- Adoption assessments: Households maybe triggered to adopt a practice or technology in order to adapt their water-related behaviour to their contextual factors in accordance with their motivations. Households choose one appliance or practice (from a list of options) and assess their choice. If the assessment is successful, the practice or appliance is adopted.
- Abandonment assessment: Households may be triggered to abandon a practice, households choose one appliance or practice (from a list of options), and assess their choice according to their interests. If the assessment is successful, the practice or appliance is adopted.
- Social influence: Households can imitate neighbours’ practices. It is divided into:
- Close neighbours’ influence: Households can imitate neighbours’ indoor and outdoor practices.
- Spatial neighbours’ influence: Households can imitate neighbours’ outdoor practices.
- Population evolution: Each year, the number of households of the system increases due to the population growth (approx 2.5%) and the socio-cultural composition of the population changes (due, for instance, to a demographic trend towards smaller families or single households). Note that, because of the randomness of the profiles of new households in each simulation step, the total population and number of households may be different for different runs. This differentiation process is accentuated when household renewal parameters are distinct for different scenarios (like the ones simulated in this paper). Since new household profiles are (randomly) obtained in each simulation step, household size tends to be different in each scenario; and although the size of the starting population is the same in the three scenarios, its evolution is different for each scenario (in general, S2 < S1 < S3).
3.4. Calibration and Comments
4. Results and Discussion
4.1. Scenario S1
4.2. Scenario S2
4.3. Scenario S3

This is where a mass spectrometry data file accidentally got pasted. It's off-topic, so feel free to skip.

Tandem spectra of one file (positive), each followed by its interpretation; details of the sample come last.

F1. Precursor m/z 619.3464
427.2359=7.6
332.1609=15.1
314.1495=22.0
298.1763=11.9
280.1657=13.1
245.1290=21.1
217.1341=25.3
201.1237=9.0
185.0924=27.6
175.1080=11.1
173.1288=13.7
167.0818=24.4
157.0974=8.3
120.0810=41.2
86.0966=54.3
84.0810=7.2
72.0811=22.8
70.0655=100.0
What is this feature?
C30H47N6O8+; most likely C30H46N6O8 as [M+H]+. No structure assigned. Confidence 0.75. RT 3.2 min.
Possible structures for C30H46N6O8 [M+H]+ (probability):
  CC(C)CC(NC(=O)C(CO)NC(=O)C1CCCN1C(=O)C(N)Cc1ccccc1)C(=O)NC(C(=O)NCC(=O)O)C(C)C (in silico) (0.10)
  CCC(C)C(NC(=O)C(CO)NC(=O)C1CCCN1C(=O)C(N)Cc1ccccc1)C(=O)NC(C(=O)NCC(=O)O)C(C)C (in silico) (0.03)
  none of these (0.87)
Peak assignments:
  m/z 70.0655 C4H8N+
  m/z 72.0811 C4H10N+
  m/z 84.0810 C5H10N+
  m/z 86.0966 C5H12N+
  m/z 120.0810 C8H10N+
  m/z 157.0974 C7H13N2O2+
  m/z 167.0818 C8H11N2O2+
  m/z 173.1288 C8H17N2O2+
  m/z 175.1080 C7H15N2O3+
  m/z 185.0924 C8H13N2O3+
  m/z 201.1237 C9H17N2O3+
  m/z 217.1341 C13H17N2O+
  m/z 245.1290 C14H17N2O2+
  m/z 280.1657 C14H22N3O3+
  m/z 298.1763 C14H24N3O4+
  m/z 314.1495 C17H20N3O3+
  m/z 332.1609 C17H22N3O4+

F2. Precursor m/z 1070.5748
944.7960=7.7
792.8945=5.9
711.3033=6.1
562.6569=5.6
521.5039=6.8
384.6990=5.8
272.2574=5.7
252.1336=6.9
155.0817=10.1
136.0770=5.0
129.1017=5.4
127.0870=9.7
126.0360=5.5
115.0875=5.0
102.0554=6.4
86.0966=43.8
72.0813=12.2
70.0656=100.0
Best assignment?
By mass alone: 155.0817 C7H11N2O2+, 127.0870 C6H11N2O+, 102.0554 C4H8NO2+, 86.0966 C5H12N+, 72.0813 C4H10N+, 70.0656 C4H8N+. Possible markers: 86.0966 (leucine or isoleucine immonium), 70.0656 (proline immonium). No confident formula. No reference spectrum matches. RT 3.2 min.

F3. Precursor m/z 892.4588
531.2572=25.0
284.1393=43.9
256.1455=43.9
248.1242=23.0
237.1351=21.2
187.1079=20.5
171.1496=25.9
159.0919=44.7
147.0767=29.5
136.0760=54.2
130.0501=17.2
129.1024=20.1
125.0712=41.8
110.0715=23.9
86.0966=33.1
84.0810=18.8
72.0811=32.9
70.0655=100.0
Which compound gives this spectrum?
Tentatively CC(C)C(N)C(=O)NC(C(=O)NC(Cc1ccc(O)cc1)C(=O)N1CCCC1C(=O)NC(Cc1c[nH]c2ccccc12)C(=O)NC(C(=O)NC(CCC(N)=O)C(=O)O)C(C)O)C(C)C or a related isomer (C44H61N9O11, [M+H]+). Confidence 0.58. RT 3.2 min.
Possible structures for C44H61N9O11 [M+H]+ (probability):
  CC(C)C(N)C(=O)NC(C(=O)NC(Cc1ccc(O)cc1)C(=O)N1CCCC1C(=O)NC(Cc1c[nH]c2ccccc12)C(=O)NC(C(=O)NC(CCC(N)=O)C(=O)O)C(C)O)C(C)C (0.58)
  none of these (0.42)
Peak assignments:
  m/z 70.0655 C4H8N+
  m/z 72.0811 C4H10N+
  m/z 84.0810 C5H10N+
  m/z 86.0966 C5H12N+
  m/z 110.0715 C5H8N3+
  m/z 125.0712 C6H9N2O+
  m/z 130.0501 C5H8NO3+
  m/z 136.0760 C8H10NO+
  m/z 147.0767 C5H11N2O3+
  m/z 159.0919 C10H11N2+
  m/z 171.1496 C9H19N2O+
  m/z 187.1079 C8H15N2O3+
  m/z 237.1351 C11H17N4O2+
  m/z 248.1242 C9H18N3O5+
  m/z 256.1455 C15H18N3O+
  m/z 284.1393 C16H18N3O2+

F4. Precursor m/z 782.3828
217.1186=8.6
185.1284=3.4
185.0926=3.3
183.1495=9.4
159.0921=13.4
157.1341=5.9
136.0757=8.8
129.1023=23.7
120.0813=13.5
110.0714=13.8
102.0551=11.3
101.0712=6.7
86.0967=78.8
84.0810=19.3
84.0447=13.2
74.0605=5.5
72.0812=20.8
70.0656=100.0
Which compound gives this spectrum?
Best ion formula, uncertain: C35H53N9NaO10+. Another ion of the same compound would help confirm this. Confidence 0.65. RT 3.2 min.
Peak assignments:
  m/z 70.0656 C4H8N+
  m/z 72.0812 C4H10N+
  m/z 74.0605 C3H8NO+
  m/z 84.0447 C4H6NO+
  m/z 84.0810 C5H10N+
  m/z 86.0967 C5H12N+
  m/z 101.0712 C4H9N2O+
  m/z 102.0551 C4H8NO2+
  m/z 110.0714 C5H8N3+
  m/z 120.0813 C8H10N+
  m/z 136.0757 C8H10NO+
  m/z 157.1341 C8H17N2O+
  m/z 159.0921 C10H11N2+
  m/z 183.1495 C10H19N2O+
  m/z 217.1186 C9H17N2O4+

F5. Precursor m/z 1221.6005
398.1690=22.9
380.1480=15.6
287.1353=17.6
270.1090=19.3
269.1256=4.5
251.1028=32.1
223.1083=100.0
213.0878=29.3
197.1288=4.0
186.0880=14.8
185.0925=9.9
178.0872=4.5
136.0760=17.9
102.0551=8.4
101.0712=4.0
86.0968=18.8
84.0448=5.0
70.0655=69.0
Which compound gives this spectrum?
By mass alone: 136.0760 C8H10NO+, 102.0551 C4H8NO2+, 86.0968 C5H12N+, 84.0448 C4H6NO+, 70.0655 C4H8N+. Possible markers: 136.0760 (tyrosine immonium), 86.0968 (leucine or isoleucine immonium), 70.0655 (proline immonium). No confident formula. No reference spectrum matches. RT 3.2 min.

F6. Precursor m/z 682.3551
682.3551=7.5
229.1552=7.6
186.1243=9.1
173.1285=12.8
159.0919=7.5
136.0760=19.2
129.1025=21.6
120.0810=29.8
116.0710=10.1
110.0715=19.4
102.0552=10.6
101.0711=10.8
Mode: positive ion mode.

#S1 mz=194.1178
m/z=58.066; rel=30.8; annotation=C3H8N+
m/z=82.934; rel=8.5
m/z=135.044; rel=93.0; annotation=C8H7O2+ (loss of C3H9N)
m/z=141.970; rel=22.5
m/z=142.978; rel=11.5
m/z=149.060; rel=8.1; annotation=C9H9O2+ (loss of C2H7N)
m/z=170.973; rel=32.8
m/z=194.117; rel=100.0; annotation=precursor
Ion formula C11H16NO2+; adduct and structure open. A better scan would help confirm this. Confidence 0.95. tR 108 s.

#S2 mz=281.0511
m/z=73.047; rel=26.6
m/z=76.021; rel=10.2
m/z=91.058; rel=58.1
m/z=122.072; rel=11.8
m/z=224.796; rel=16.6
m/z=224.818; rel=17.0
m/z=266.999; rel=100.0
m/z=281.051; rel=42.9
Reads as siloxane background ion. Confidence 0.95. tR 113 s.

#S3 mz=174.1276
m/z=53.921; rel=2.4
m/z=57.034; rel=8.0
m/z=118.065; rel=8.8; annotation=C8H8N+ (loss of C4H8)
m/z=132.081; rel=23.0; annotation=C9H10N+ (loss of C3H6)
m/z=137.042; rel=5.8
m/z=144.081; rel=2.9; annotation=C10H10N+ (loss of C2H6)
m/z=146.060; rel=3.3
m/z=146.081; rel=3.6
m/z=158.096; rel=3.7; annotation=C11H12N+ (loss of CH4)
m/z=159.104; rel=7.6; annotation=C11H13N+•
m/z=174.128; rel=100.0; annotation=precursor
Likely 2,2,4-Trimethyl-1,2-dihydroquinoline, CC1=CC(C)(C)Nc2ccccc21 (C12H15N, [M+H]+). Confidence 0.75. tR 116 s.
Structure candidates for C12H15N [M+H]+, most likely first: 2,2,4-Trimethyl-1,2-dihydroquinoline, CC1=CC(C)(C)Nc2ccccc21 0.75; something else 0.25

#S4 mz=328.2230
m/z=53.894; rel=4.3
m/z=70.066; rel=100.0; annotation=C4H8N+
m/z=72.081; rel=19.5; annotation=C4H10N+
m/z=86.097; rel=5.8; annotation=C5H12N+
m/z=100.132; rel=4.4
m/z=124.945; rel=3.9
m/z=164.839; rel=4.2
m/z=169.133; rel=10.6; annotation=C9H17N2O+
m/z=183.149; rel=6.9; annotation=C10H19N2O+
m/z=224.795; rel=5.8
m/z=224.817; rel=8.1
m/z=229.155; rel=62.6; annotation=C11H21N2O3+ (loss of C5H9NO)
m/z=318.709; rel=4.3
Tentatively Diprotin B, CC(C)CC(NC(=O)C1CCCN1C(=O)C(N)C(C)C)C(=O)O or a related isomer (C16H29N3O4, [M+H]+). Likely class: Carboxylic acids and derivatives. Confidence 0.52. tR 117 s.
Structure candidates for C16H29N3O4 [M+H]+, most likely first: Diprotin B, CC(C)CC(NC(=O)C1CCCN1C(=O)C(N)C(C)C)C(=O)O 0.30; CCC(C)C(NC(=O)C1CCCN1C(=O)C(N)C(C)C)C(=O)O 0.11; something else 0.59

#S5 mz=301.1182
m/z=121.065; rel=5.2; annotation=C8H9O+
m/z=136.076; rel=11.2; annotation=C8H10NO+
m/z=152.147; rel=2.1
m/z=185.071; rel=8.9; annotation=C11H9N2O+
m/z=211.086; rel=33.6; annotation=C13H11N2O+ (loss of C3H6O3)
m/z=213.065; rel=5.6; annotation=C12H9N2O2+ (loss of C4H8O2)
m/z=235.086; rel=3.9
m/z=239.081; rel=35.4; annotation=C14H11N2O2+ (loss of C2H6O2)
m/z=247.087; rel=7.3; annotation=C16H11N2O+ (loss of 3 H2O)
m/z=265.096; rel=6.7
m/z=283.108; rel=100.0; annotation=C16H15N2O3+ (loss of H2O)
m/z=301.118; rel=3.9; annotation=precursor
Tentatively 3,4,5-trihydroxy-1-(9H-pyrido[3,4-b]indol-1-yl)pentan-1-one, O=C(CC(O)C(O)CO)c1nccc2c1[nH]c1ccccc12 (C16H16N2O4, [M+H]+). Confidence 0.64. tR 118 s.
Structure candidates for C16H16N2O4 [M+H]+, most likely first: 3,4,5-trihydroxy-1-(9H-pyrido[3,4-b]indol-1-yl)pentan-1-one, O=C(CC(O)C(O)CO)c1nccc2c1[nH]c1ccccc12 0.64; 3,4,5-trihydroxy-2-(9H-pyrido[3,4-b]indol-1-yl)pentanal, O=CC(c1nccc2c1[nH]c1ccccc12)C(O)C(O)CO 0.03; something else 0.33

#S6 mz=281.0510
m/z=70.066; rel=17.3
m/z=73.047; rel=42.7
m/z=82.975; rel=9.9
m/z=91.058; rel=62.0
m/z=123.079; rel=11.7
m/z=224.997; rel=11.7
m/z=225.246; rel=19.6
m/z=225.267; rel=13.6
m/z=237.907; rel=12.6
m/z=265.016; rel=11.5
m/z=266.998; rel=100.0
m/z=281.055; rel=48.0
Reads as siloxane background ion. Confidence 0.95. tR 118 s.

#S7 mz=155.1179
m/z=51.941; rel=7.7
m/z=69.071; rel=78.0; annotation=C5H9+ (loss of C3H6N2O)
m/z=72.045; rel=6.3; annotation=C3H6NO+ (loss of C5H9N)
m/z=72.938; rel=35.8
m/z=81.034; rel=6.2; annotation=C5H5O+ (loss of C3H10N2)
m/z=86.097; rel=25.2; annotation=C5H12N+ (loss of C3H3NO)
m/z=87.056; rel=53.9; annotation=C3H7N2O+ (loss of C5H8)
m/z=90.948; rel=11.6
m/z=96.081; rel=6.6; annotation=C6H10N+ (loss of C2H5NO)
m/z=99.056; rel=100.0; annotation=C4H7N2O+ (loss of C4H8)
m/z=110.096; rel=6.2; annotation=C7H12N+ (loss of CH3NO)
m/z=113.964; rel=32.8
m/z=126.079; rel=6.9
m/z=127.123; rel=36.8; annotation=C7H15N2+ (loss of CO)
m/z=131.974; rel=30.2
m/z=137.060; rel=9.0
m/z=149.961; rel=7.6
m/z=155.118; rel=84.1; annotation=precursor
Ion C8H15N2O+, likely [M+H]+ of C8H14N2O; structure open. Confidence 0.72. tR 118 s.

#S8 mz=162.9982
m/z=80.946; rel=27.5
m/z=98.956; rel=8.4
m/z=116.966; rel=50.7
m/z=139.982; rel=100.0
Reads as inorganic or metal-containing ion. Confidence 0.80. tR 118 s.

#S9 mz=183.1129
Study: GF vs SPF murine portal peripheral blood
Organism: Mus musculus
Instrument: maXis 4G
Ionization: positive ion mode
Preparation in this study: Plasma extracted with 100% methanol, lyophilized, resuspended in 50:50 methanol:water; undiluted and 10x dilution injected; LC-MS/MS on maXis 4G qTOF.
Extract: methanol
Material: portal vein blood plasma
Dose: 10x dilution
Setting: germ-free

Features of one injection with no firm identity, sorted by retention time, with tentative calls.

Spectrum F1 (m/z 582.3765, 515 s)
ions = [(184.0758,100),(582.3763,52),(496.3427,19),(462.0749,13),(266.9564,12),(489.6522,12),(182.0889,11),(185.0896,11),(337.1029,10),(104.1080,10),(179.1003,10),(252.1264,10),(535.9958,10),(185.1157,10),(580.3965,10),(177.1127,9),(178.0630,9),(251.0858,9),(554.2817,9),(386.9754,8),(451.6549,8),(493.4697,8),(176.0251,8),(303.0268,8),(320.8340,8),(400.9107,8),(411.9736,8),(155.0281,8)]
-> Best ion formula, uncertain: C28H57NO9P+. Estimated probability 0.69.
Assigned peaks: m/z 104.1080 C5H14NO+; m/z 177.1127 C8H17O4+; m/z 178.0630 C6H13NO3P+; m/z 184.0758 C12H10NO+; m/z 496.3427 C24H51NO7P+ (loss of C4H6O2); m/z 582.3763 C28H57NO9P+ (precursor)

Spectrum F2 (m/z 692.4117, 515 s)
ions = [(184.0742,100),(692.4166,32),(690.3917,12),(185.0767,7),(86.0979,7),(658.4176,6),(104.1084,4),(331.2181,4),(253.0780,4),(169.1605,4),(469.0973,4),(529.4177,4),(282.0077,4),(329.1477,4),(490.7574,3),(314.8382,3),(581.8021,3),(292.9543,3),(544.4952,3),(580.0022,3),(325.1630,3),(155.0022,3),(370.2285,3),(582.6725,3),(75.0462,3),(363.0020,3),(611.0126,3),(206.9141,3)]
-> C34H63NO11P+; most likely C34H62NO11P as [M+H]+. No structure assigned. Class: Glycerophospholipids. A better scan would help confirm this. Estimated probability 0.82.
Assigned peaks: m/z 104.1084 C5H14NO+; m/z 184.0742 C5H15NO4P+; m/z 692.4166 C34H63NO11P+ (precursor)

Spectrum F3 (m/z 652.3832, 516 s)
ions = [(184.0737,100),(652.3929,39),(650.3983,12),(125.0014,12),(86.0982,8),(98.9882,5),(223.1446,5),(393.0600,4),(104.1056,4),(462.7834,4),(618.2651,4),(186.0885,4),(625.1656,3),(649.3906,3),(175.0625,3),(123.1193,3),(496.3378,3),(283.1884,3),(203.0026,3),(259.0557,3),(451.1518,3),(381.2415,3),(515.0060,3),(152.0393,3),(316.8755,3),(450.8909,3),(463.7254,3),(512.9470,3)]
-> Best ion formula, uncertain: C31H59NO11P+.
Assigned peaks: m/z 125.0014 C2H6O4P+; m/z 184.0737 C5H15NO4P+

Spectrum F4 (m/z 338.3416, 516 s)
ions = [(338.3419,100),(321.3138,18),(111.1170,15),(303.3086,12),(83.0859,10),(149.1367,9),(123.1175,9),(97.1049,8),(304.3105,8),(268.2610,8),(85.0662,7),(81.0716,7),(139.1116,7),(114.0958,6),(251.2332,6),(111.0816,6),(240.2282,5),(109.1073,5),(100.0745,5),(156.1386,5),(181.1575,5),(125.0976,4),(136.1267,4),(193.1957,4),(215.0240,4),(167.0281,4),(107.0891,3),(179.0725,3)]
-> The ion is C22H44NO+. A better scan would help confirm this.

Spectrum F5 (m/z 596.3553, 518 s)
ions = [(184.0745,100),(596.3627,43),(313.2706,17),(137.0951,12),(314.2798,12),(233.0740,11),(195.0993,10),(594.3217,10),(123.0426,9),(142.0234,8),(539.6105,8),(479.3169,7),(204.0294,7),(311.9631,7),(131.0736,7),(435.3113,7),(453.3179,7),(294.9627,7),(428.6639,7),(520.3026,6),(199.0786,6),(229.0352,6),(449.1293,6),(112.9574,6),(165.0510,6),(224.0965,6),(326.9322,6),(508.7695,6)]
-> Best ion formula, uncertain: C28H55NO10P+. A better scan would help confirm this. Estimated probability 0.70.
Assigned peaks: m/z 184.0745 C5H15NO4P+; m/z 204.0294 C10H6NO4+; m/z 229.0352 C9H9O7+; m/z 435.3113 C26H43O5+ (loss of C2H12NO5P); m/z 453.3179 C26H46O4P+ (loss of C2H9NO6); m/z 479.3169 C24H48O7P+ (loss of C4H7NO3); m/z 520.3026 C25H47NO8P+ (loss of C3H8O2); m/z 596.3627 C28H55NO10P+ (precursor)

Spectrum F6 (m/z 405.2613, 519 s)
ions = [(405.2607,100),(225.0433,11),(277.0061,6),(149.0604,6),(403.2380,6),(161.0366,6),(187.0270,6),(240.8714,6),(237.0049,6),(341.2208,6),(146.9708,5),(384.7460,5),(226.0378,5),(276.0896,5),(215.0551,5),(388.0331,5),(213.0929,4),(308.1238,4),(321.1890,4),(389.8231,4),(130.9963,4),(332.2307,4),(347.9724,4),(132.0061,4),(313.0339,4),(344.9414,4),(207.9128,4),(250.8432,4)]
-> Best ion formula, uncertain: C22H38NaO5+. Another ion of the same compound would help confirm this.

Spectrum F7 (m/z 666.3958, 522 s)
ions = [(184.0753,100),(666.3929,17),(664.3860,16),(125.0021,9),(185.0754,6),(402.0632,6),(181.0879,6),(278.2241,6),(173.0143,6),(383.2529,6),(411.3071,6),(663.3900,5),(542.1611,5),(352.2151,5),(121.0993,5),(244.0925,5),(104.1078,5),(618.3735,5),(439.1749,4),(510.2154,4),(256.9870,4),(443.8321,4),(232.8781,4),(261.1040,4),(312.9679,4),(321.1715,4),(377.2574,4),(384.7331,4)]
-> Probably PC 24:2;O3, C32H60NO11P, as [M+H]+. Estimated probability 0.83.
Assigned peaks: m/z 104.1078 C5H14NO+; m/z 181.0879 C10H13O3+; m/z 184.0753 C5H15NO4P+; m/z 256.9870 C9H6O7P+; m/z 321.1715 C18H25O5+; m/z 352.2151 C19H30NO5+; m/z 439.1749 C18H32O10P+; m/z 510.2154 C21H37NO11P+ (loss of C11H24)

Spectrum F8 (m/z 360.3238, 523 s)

4.4. Comparison Between Per Capita and Total Water Use
4.5. Comparison Between Economic Impacts
5. Closing Remarks
Institutional Review Board Statement
Informed Consent Statement
Data Availability Statement
Conflicts of Interest
Appendix A. Submodels
|Number of Members||1||2||3||4||5||6|
|Number of Members||<9000||9000–14,000||14,000–19,000||19,000–25,000||25,000–35,000||>35,000|
|1 member (%)||27.3||26.3||23.0||13.0||7.9||2.6|
|Month||Evapotranspiration ET0 (mm)||Precipitation Pt (mm)||Crop Coefficient Kc|
- Trigger: When the state of some variables of the agent’s environment is discrepant enough with those desired (or satisfactory) states, the agent is triggered to act or adapt its behaviour. For instance, some households may be triggered to adopt water-saving technology when the water bill is too high according to their expectations. This means that, if the situation is not discrepant enough, agents will not change their behaviour (thus exhibiting some degree of inertia).
- Motivation: It represents the contribution of the action to the agent’s motivations (in other words, the action’s benefit, utility, or rewarding value). Hence, this step implies some sort of evaluation mechanism (e.g., utility function or decision tree) to evaluate the action. For instance, purchasing a new washing machine that uses little water per load means to save money, which can be worthwhile for a household that values wealth.